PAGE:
Eritrea abolished the coin “birr” and introduced “nafka” instead. In response, Ethiopia stated that trade between the two countries should be settled in North American dollars. To see more information other than history, please visit Abbreviationfinder to learn more about climate, population, government, and economy for the country of Eritrea.
The government did not fulfill the plans for political reform and postponed the election of more parties until 1997, while the land conflicts with neighboring countries Djibouti and Yemen worsened. In a country ravaged by extreme poverty, tourism concentrated on the coral islands plays a vital role in the country’s economy.
Fighting with Ethiopia broke out again in 1998. But unlike the liberation war, the new war had the nature of border conflict. It quickly involved other African countries as Nigeria sent weapons to the Eritreans and Kenya mobilized troop forces along its border with Ethiopia.
In June 99, President Issaias and Ethiopian Prime Minister Meles Zenawi accepted a proposal by the OAU for immediate ceasefire and withdrawal of troops from the conflict zones. The Eritrean authorities demanded compensation for the deportation of thousands of Eritreans into Ethiopia and the confiscation of their possessions.
In September, Eritrea accepted the OAU peace proposal, while Ethiopia had minor criticisms. The following months intensified efforts to get both parties to accept the agreement. Nevertheless, the situation continued to be tense and in February 2000, the two countries fought again.
- Countryaah: Check to see the location of Eritrea on the world map. Also covers major mountains, rivers and lakes in Eritrea.
In September 2001, 11 government officials were arrested and accused of being “overthrowers” and “traitors” after criticizing the government and demanding democratic reforms. The opposition press was also closed and 9 journalists detained.
Parliament (National Assembly) decided in February 2002 that the existence of political parties is not important for the phase in which the country is still in, and therefore postponed the ratification of law legalizing parties. Still, Parliament technically passed an election law, but without setting a time for future elections.
The development of the region can give an idea of Asmara (see in this App.) Which, at the beginning of 1940, became a large city with modern equipment, both in public buildings and services, as well as in urban development.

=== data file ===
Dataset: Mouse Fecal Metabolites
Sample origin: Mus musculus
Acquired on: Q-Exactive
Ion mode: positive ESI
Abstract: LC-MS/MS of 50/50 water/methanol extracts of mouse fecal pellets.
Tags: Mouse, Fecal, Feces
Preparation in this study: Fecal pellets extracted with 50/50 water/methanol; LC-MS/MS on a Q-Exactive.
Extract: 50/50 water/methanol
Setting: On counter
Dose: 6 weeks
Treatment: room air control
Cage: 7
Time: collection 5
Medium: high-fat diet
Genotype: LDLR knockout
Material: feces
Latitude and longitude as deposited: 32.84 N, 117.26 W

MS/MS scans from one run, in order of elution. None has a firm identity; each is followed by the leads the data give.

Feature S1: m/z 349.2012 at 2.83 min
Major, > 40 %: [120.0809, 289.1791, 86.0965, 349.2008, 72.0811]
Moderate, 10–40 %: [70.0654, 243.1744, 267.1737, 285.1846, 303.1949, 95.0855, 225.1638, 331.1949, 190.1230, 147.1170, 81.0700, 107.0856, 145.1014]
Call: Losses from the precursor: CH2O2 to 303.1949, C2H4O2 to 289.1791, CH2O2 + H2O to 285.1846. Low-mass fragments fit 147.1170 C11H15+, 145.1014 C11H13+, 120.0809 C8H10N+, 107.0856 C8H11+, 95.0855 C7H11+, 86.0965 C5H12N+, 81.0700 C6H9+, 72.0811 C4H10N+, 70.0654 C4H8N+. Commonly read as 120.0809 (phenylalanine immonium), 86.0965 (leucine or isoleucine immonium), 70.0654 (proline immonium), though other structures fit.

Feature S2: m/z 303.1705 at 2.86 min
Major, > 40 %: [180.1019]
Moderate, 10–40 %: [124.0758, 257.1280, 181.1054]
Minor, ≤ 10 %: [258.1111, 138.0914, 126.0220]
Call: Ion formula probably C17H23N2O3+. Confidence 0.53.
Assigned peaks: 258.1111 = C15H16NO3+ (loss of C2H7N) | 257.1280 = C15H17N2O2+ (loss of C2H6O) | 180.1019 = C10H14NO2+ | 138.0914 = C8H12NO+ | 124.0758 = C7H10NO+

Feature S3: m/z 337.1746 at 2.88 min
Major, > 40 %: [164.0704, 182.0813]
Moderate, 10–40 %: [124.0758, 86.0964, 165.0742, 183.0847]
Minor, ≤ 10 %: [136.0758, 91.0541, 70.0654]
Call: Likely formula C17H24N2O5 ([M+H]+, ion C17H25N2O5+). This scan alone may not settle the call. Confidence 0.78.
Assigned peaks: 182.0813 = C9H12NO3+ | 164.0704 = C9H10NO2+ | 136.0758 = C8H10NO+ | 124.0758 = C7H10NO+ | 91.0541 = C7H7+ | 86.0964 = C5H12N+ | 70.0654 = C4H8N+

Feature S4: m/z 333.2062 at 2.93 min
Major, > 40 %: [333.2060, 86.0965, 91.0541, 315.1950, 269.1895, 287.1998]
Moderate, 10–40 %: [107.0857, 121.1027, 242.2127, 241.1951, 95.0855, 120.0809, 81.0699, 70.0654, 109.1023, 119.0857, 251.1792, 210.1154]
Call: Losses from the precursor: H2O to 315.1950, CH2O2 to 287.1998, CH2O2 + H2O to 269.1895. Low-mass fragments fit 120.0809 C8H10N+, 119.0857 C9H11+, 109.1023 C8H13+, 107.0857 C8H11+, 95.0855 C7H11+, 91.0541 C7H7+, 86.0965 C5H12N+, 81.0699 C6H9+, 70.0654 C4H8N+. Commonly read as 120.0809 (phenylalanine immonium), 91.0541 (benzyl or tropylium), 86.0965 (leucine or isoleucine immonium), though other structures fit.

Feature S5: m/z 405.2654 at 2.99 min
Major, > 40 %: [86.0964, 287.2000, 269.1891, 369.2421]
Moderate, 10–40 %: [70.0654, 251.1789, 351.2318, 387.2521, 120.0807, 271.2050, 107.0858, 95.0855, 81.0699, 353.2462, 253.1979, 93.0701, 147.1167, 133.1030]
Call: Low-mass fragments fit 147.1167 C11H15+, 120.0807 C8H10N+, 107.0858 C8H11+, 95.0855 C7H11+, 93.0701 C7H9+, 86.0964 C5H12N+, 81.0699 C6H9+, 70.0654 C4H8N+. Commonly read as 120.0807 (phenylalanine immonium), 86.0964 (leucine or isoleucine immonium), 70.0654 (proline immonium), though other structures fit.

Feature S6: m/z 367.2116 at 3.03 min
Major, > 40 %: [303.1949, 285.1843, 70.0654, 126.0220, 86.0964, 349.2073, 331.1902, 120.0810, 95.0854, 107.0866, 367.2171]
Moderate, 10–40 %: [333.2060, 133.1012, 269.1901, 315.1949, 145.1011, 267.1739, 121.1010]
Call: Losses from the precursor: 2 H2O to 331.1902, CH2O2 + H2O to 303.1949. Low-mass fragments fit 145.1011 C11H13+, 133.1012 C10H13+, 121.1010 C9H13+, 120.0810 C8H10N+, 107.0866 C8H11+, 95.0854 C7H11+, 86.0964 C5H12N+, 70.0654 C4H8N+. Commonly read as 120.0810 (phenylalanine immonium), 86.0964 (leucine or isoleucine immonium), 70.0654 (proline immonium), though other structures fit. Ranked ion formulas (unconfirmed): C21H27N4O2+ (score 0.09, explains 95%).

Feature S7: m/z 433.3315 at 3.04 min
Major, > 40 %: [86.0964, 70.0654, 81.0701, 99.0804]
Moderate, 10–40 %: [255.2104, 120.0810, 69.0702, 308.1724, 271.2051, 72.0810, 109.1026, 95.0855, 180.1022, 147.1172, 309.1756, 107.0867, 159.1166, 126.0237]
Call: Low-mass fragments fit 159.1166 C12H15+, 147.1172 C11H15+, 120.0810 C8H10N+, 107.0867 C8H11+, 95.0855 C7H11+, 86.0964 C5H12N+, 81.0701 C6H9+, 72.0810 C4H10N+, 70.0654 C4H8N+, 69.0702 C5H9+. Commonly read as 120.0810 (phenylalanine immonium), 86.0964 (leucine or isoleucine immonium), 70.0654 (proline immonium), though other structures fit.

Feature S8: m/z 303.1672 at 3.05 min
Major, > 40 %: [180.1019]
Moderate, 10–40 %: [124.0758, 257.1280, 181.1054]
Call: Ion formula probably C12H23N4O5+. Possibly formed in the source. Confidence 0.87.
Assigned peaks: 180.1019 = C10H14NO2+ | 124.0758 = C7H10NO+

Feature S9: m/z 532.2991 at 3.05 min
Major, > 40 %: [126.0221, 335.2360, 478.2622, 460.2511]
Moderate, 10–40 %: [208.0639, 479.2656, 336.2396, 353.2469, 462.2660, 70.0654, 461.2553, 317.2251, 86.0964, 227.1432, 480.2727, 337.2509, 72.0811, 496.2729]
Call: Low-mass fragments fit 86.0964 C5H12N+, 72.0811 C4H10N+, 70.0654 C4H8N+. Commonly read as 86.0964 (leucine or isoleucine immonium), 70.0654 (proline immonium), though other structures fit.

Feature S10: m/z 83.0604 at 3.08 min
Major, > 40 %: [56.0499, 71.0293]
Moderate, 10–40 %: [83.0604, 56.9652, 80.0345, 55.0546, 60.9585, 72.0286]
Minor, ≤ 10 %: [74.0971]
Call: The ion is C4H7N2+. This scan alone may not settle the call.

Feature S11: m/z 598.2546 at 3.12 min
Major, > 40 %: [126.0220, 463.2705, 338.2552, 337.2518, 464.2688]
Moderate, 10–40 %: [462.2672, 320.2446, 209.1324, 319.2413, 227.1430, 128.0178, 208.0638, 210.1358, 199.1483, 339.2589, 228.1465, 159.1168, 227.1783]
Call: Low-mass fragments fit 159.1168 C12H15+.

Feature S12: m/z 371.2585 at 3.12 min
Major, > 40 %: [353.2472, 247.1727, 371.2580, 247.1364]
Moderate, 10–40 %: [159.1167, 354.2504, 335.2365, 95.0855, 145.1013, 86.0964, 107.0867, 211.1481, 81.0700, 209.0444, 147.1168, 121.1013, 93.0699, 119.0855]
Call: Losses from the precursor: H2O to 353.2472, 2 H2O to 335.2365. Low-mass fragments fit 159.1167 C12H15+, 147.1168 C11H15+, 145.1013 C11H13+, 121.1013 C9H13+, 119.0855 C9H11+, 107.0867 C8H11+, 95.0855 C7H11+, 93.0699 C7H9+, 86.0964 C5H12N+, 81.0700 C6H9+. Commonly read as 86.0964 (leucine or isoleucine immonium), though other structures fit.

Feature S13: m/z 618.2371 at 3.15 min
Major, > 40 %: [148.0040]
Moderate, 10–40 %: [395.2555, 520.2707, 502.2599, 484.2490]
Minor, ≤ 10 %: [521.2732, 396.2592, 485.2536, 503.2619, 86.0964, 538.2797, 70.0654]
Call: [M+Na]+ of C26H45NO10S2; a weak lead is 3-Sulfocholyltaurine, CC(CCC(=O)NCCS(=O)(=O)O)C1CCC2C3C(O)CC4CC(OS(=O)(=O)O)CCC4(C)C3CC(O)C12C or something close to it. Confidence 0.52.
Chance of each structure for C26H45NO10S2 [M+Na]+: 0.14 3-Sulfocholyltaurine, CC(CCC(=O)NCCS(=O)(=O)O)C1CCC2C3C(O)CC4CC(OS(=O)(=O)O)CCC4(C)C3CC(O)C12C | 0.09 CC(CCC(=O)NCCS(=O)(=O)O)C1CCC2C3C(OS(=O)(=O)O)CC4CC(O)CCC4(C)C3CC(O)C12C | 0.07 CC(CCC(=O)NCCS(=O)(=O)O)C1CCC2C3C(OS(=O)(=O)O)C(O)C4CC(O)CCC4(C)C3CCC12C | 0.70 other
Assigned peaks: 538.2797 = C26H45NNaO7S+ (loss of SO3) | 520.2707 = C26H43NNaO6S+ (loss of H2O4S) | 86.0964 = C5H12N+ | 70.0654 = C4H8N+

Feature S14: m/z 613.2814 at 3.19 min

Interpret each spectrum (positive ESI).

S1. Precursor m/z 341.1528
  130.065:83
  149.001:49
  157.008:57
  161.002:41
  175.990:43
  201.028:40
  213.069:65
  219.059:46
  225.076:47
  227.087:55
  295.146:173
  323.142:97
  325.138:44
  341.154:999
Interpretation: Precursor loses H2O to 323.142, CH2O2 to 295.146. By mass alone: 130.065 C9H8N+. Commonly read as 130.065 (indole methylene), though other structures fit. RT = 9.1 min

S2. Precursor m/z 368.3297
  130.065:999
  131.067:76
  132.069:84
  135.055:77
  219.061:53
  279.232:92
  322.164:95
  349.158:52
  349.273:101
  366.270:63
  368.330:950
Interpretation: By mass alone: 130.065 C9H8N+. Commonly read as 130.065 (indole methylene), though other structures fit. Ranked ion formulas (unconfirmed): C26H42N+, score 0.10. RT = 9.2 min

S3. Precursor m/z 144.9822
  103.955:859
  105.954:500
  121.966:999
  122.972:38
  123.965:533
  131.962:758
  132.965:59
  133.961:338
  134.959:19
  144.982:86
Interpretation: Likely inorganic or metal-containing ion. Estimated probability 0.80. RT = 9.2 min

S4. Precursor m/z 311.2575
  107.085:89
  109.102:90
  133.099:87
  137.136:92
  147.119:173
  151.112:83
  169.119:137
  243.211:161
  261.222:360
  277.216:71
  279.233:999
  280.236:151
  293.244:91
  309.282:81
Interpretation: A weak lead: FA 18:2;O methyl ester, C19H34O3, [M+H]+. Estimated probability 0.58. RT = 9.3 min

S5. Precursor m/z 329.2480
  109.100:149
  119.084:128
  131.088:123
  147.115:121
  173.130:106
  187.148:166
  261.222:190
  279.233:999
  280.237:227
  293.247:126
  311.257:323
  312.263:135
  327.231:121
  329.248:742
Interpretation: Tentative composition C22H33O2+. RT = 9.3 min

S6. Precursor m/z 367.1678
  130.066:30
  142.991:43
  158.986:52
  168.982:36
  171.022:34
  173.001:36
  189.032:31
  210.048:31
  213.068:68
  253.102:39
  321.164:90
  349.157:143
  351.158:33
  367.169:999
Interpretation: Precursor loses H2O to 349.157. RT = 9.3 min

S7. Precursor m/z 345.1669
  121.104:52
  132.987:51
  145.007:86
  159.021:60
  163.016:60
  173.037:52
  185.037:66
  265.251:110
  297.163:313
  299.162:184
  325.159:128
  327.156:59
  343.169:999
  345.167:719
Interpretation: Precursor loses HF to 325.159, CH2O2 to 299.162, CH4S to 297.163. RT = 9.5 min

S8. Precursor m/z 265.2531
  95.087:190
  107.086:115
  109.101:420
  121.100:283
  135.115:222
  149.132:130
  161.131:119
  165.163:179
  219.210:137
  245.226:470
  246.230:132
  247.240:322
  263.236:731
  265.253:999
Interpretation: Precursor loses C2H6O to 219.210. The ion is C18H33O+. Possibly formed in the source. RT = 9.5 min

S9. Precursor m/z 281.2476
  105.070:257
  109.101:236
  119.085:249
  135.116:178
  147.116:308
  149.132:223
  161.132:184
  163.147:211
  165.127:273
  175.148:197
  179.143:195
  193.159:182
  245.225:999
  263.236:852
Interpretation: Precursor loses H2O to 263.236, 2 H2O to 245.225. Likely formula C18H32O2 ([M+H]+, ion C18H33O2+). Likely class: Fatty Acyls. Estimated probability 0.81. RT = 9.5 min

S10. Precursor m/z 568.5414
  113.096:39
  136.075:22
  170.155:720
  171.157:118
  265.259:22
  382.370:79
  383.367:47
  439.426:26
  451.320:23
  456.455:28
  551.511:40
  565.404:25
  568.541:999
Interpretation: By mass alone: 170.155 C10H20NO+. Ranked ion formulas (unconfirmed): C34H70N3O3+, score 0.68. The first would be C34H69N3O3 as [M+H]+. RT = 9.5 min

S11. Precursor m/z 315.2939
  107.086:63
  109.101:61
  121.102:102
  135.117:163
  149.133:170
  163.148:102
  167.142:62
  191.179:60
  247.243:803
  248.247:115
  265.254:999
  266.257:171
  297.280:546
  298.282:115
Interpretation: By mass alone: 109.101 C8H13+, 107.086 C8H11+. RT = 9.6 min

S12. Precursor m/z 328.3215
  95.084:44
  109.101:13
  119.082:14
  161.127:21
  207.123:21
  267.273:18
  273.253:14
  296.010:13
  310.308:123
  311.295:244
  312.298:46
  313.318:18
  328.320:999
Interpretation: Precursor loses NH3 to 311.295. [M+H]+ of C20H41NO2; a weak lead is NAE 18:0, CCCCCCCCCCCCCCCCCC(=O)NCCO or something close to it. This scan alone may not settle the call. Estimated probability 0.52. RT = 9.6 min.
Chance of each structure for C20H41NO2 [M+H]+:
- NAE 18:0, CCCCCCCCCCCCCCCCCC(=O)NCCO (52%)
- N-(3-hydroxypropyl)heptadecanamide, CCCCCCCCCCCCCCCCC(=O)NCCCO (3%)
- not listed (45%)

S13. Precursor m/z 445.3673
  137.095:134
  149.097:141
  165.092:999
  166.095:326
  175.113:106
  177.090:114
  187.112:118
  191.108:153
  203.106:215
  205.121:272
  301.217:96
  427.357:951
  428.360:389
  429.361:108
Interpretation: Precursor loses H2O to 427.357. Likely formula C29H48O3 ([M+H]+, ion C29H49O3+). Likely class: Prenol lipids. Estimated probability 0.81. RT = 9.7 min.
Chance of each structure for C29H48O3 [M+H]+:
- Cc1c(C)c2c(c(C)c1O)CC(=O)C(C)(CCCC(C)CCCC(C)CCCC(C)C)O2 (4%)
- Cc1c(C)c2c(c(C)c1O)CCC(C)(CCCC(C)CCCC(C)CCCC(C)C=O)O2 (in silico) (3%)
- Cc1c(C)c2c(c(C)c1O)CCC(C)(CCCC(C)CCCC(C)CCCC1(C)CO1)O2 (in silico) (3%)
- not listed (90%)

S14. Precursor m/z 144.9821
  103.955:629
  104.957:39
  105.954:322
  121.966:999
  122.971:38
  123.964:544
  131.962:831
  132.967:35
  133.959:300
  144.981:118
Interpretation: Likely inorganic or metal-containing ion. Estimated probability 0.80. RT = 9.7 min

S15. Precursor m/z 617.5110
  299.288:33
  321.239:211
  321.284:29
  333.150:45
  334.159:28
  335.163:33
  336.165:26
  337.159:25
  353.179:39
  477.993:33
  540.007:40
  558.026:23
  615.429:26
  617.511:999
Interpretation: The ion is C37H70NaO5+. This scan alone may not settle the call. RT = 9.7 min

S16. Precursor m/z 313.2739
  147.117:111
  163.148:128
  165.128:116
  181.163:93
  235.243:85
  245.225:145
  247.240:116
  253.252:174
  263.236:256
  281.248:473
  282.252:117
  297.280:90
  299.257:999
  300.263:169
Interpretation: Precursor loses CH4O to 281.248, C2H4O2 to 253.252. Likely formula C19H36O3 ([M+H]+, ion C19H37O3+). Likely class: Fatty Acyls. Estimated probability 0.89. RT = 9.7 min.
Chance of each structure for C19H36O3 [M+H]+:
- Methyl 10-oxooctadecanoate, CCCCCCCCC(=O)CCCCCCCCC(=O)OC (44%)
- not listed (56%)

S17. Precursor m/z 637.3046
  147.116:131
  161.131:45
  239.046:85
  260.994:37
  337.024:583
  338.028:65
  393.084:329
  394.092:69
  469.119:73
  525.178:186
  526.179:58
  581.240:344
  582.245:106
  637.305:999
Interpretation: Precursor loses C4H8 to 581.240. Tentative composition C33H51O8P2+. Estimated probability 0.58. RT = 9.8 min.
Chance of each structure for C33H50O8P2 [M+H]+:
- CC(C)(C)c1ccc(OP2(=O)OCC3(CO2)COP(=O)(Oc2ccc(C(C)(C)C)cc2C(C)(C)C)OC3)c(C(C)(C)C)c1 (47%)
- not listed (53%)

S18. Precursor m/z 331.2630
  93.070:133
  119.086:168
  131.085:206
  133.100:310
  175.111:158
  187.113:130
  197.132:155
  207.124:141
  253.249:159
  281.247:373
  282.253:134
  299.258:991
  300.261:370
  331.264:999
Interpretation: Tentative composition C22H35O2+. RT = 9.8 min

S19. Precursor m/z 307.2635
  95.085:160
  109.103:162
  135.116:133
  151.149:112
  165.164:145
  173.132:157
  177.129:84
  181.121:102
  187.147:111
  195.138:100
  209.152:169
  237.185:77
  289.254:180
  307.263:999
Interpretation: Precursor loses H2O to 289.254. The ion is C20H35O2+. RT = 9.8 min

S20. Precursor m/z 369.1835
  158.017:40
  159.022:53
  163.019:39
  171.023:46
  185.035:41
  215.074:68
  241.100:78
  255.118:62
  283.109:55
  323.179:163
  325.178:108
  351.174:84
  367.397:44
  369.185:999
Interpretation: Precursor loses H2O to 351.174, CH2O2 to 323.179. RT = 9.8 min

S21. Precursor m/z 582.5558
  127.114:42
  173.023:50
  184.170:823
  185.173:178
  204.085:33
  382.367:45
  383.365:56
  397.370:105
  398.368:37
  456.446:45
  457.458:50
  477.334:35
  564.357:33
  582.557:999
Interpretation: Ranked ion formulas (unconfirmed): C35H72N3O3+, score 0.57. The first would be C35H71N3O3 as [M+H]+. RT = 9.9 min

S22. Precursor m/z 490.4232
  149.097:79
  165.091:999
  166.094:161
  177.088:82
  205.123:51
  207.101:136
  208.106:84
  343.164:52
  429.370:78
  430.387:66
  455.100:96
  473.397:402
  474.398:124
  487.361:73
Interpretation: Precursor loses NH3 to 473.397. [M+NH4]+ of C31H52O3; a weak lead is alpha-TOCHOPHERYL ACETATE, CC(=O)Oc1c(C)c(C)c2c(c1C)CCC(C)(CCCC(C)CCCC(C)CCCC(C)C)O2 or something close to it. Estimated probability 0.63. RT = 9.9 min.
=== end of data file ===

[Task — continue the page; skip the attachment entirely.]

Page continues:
In this fervor of work, the developments of which occupied Eritrea for several decades, the war of 1940 suddenly came. The military operations (see Italian East Africa, in this App.), which had begun in July 1940 with the Italian occupation of Kassala, implemented as a local operation without any development, ended the following year with the British occupation of Eritrea, after three weeks of tenacious resistance in Cheren where, at the head of the Eritrean troops, General Orlando Lorenzini met heroic death on March 17, 1941. The occupation of Asmara (March 31, 1941), Massawa (April 9) and Assab (June 12), was followed by the replacement of the Italian administration of Eritrea with the British military one. Even in this new situation, Eritrea has given admirable proof of its vitality. In the last phase of the war, Eritrean industries organized themselves, especially those of vehicle and aircraft repairs, in order to keep their plants in operation and ensure employment for the country. Later, the need to provide locally for the needs of the local population, due to the almost absolute restrictions on external traffic imposed for political-military reasons, prompted other Italians from Eritrea in 1943 and 1944 to create new industries, such as shoe factories, matches, leather processing, and to give greater development to the food industries already established in Eritrea. This work, which resulted in a common advantage of the Italians and the other Eritrean populations, then took place in less favorable general conditions in the following years (1946 and following), when the prolonged uncertainty about the country’s final fate (uncertainty often aggravated by opposing political propaganda) made industrial investments and long-term plans more risky. But the harsh test, which, both economically and politically, Eritrea has overcome in the last seven years, allows us to have confidence in the future of that territory.
The bloody incidents of 19 August 1946 between the Sudanese troops occupying Asmara and the Eritrean population caused some concern; but Eritrea has remained in fair conditions of tranquility, on the whole, even in the last period and the work of the investigative commission, appointed by the London Conference to report on the aspirations of the Eritrean populations, took place without incidents, thanks particularly of the balance and sincere patriotism of the Eritrean Italians and of their friendly solidarity with the other populations of the territory.